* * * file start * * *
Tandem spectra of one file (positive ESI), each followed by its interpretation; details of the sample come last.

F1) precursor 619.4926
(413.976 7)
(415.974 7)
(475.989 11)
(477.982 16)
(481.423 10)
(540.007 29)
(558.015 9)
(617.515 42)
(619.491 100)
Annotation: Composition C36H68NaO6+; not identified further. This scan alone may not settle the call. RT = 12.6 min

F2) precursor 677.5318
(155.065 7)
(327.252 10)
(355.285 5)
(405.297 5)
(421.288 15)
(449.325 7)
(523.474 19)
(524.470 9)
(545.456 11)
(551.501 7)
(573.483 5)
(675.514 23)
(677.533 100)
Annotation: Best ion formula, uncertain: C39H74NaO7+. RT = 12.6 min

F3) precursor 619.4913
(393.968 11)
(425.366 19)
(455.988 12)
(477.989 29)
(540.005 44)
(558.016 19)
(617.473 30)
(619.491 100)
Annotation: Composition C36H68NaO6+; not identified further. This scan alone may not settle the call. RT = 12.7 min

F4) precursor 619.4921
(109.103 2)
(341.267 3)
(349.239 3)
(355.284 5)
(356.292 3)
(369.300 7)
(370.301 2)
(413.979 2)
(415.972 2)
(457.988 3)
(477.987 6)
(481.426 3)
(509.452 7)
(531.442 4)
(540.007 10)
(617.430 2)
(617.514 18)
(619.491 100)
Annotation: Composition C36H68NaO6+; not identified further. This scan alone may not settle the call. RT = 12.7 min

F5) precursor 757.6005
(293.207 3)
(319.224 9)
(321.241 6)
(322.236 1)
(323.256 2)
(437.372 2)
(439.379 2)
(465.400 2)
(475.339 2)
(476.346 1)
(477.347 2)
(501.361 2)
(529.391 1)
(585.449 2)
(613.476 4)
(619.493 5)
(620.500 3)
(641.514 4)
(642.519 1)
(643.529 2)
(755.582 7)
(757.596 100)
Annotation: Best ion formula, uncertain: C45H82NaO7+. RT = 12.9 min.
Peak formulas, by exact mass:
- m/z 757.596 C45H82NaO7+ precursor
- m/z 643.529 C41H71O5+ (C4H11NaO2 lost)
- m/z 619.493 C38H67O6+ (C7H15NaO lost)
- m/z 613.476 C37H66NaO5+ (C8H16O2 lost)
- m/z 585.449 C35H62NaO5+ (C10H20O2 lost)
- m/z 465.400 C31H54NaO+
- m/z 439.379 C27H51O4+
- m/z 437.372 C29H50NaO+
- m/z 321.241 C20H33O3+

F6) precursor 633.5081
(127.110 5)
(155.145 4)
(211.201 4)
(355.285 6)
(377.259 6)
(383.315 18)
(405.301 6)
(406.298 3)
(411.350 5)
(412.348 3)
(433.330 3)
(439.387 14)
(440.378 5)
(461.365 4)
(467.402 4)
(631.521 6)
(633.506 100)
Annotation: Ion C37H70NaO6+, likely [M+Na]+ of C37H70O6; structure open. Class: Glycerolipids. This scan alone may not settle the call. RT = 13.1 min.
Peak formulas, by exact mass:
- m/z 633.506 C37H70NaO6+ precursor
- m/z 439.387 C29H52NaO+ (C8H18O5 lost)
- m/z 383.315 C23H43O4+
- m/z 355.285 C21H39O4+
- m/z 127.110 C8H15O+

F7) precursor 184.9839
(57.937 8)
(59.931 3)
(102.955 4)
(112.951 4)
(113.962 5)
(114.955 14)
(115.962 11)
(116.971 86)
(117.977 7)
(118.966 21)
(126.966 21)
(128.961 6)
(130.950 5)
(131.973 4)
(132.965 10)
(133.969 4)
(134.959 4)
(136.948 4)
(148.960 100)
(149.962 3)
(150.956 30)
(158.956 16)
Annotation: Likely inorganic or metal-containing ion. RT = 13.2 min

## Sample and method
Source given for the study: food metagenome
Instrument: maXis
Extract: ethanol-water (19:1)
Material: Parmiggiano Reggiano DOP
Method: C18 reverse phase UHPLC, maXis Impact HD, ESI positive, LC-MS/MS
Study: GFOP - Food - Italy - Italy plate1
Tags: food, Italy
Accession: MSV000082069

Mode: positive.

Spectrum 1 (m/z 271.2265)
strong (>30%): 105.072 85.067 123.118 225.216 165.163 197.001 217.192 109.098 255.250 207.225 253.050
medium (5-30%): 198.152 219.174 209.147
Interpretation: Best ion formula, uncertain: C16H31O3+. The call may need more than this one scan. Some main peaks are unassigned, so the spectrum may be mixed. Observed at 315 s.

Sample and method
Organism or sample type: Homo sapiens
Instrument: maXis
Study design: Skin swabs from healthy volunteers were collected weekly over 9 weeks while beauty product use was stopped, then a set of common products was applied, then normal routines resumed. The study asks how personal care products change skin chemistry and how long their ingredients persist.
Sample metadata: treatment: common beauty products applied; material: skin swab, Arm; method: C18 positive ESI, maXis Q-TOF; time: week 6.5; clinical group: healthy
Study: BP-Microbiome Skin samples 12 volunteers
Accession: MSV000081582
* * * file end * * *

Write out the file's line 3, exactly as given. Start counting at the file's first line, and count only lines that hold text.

(413.976 7)